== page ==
The upcoming jobs and skills summit will be a key opportunity to reset the direction of the economy, the Business Council of Australia says.
In a major speech in Sydney on Wednesday night, the council's chief executive Jennifer Westacott said a raft of measures would be needed in order to strengthen Australia post-COVID.
She said the upcoming summit would be a key starting point for large areas of reform within Australia.
"The jobs and skills summit is an opportunity to recapture the same consensus and determination that helped power the last 30 years of economic growth to make Australia a frontier nation," Ms Westacott said in the address to the Australia Club.
"For Australia, reaching the frontier will mean investing in the skills and capabilities of our people, attracting the investment needed to transform our economy and making the most of out competitive advantages."
The jobs and skill summit, slated to take place over two days in September, will bring together more than 100 representatives from business, unions, government and civil society.
The summit was a key election commitment by the Albanese government, with some of the measures put forward also having the potential to be used in the October budget.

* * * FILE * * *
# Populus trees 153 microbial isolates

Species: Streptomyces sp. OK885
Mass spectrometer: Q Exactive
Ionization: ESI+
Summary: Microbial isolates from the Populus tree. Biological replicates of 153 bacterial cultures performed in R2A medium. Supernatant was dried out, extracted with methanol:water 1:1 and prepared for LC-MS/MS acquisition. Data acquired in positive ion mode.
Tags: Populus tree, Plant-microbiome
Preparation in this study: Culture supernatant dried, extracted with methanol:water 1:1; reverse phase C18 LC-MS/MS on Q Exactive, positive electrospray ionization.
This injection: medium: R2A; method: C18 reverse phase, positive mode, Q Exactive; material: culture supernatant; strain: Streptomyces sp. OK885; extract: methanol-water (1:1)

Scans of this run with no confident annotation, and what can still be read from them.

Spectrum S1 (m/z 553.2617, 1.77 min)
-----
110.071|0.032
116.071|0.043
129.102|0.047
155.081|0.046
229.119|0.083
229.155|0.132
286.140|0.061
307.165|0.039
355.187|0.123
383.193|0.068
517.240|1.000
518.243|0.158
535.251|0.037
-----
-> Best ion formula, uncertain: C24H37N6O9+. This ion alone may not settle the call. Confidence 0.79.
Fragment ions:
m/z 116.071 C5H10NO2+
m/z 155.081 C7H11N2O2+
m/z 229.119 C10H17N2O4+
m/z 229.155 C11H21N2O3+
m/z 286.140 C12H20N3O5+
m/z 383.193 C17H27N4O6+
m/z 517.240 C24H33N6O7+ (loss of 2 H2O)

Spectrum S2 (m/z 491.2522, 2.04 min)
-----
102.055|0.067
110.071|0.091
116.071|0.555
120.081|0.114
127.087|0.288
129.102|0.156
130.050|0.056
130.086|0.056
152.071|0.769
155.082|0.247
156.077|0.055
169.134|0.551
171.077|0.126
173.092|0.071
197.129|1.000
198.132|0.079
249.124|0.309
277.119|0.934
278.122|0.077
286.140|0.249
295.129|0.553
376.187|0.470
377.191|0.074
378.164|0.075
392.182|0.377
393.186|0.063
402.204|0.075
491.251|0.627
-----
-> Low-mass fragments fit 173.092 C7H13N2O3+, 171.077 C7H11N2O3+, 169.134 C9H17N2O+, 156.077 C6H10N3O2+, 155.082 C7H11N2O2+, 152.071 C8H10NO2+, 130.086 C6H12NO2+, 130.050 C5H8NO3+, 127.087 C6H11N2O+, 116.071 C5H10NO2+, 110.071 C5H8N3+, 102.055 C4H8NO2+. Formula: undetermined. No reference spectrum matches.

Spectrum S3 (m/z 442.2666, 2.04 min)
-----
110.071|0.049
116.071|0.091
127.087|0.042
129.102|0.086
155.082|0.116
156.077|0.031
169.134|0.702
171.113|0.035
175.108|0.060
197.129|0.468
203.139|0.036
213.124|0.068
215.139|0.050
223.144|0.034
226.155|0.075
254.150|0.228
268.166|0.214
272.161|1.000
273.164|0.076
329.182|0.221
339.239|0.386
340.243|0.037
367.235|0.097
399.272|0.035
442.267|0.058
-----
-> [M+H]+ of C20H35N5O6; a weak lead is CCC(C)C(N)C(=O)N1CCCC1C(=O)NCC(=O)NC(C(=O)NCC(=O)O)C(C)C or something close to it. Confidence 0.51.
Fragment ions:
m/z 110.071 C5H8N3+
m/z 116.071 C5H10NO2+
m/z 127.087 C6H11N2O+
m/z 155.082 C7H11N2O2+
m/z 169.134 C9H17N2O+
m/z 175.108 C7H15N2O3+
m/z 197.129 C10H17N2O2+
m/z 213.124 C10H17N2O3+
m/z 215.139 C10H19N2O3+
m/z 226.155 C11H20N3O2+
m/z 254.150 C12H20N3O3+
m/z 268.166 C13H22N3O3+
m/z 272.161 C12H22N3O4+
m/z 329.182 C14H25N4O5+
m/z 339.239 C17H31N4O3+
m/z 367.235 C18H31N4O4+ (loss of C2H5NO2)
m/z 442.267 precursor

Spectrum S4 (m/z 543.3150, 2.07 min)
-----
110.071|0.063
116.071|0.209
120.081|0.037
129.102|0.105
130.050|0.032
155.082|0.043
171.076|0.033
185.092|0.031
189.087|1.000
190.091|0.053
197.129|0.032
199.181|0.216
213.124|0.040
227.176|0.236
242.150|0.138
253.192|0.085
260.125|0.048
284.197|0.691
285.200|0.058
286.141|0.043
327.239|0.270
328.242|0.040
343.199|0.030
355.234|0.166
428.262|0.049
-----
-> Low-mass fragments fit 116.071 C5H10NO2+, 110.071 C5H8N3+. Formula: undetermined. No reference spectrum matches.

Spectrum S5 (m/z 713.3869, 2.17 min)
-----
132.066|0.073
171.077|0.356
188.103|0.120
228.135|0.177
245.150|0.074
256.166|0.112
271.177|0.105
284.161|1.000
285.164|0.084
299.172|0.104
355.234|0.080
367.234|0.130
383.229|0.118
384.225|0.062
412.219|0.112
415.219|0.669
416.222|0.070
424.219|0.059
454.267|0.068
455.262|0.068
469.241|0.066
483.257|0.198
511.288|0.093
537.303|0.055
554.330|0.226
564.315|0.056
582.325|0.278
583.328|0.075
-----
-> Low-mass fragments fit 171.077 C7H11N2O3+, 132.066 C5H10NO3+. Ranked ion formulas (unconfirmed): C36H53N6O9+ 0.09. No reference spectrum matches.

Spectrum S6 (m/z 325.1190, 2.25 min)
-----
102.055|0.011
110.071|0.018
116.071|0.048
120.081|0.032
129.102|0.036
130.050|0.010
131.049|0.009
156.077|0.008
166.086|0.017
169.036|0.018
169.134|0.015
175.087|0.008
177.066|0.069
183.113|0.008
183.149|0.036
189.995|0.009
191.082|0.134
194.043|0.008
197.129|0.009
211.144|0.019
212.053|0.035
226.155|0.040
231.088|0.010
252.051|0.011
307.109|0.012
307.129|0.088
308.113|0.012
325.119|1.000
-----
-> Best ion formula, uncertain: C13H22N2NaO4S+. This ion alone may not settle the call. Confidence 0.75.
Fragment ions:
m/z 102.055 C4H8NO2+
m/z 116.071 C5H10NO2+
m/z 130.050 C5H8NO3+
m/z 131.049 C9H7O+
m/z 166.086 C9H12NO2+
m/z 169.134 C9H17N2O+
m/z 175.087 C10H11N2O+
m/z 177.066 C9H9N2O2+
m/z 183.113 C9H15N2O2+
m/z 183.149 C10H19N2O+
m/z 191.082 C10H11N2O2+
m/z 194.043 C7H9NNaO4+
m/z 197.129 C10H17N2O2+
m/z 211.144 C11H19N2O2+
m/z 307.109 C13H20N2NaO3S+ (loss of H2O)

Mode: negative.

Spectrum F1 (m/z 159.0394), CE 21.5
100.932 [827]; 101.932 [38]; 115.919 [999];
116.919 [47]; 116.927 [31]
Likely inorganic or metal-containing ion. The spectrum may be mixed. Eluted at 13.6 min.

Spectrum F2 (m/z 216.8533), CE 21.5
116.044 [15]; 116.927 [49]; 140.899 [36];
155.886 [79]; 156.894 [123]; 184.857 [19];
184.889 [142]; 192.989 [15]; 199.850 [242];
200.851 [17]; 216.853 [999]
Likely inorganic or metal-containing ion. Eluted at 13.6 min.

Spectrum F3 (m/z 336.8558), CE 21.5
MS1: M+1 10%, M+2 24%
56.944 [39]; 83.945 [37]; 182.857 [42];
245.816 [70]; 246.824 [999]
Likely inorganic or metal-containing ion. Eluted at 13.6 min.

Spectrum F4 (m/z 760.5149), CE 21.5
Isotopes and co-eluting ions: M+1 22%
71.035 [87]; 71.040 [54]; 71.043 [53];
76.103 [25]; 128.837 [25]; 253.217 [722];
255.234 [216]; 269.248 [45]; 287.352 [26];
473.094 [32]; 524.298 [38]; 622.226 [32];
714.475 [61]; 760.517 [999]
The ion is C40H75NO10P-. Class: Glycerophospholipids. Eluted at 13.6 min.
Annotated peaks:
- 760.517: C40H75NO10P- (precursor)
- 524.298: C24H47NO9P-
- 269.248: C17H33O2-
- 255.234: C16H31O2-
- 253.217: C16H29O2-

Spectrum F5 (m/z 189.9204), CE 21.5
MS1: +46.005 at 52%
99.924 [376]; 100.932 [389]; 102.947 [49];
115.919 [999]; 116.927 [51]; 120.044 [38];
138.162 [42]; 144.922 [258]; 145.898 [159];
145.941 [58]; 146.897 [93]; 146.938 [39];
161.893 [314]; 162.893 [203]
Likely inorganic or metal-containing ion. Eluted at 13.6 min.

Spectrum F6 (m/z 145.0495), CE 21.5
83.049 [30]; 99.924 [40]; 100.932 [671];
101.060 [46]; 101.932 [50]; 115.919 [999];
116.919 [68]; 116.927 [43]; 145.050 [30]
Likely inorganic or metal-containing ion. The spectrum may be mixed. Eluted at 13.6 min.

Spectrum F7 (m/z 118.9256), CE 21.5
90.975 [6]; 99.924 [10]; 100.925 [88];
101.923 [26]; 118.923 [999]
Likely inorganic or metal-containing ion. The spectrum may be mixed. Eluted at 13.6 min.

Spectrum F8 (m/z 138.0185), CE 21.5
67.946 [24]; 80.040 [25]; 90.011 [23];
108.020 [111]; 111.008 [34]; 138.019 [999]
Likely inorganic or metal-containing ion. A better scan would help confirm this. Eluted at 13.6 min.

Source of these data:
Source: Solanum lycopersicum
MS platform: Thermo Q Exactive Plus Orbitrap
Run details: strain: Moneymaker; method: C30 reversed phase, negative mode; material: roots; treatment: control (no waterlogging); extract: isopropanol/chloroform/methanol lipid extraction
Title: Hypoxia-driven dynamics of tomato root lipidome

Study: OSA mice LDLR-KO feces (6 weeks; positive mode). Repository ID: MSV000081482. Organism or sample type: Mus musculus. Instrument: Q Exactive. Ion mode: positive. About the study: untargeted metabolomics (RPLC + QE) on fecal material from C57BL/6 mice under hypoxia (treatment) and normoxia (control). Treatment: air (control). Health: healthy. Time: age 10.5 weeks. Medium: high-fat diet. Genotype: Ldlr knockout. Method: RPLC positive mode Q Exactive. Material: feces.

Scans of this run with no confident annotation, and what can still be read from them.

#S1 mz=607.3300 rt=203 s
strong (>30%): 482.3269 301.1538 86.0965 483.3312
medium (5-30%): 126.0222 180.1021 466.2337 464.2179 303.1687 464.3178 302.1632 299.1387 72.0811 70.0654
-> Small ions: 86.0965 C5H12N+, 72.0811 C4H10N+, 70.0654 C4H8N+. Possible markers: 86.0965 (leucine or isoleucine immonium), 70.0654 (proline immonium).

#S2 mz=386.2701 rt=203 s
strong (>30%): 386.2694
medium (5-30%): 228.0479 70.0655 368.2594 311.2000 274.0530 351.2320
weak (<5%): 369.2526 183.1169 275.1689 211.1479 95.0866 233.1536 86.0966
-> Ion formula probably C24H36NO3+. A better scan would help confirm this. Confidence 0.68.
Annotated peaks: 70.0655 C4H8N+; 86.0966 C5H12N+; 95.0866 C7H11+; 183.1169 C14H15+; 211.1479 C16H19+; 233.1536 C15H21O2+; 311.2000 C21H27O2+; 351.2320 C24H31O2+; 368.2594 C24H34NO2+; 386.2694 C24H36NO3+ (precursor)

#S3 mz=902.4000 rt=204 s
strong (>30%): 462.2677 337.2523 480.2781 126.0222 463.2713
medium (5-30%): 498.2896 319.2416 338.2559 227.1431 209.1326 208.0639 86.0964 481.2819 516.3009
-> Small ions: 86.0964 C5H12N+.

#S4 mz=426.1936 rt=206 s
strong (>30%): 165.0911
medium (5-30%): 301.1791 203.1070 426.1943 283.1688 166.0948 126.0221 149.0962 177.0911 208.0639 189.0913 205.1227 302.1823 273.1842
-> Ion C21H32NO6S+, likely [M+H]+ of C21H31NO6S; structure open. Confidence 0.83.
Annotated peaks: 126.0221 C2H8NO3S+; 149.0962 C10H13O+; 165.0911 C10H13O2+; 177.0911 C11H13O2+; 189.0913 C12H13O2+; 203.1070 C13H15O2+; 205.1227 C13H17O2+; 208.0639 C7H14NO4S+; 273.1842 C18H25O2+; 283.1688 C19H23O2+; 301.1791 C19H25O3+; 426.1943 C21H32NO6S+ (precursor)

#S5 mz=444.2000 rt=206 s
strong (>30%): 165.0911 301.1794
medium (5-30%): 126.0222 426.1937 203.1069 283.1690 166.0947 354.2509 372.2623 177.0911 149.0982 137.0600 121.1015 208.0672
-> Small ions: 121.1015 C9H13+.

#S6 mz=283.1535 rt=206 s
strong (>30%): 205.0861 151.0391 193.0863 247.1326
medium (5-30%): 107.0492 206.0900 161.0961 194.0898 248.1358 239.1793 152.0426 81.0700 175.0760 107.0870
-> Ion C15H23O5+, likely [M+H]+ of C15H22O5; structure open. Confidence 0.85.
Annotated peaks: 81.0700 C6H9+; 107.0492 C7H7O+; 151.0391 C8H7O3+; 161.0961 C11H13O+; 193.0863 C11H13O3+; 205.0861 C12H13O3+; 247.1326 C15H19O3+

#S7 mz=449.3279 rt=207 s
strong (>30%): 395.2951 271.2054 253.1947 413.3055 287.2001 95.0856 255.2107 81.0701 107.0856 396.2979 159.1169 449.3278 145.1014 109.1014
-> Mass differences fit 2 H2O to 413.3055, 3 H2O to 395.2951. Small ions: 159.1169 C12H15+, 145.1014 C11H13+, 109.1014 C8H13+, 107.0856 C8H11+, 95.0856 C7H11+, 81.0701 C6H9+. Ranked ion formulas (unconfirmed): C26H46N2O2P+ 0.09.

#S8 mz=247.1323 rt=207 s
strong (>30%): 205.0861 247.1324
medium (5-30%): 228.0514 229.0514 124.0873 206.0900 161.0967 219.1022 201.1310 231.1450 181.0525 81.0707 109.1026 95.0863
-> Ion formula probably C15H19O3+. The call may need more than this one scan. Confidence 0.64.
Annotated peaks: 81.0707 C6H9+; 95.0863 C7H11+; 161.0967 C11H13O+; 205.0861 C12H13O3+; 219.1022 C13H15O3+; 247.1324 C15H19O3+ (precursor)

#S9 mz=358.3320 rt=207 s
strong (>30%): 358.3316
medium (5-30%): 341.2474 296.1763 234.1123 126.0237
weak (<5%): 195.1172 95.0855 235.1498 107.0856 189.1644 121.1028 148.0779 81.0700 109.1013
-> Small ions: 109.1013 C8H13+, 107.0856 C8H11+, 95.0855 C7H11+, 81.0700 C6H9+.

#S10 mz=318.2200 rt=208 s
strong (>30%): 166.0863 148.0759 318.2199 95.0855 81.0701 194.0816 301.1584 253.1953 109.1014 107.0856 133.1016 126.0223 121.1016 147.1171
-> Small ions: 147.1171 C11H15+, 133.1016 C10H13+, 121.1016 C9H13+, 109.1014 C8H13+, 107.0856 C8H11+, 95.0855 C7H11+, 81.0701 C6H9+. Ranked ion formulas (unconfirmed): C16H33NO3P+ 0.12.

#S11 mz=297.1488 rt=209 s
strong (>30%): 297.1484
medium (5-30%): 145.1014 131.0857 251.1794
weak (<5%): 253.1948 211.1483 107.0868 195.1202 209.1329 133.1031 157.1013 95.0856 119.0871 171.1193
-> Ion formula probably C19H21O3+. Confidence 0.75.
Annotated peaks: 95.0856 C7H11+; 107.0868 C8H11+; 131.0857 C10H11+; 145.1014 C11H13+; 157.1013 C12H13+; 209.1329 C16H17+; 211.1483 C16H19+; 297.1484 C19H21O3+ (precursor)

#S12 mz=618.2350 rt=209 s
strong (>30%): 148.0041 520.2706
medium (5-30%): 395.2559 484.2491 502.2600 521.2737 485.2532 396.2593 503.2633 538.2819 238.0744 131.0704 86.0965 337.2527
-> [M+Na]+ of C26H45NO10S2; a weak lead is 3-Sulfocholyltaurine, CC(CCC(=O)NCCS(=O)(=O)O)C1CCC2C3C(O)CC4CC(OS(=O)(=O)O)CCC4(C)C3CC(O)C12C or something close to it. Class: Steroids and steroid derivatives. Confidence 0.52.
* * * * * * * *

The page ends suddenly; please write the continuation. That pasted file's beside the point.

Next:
Ms Westacott said regional areas would have a critical role to play as part of the recovery, indicating a frontier economy would not be just about capital cities.
"We'll need to pick places, identify their strengths and get behind them," she said.
"To tap into new markets and make the most of our regions, we have to start identifying the places with the greatest potential for investment."
The chief executive also used the speech to advocate for other ways to improve the country's finances amid large levels of debt, rather than just implement more taxes.
"Punitive and incentive sapping taxes are not the answer to any of our revenue problems," she said.
"We should aim to double company tax receipts not by increasing the tax burden but by unleashing new investment and expansion."
Strengthening national security, focusing on boosting skills as well as securing the country's economy and industrial base were also identified as areas by Ms Westacott to build a stronger nation.
"The greatest unfairness we could commit now is to be timid and reticent about seizing the moment, or to retreat to our old ideological corners," she said.
"The government's jobs and skills summit is a chance to reset Australia's direction and put us at the front of the pack, but only if we grasp the opportunity."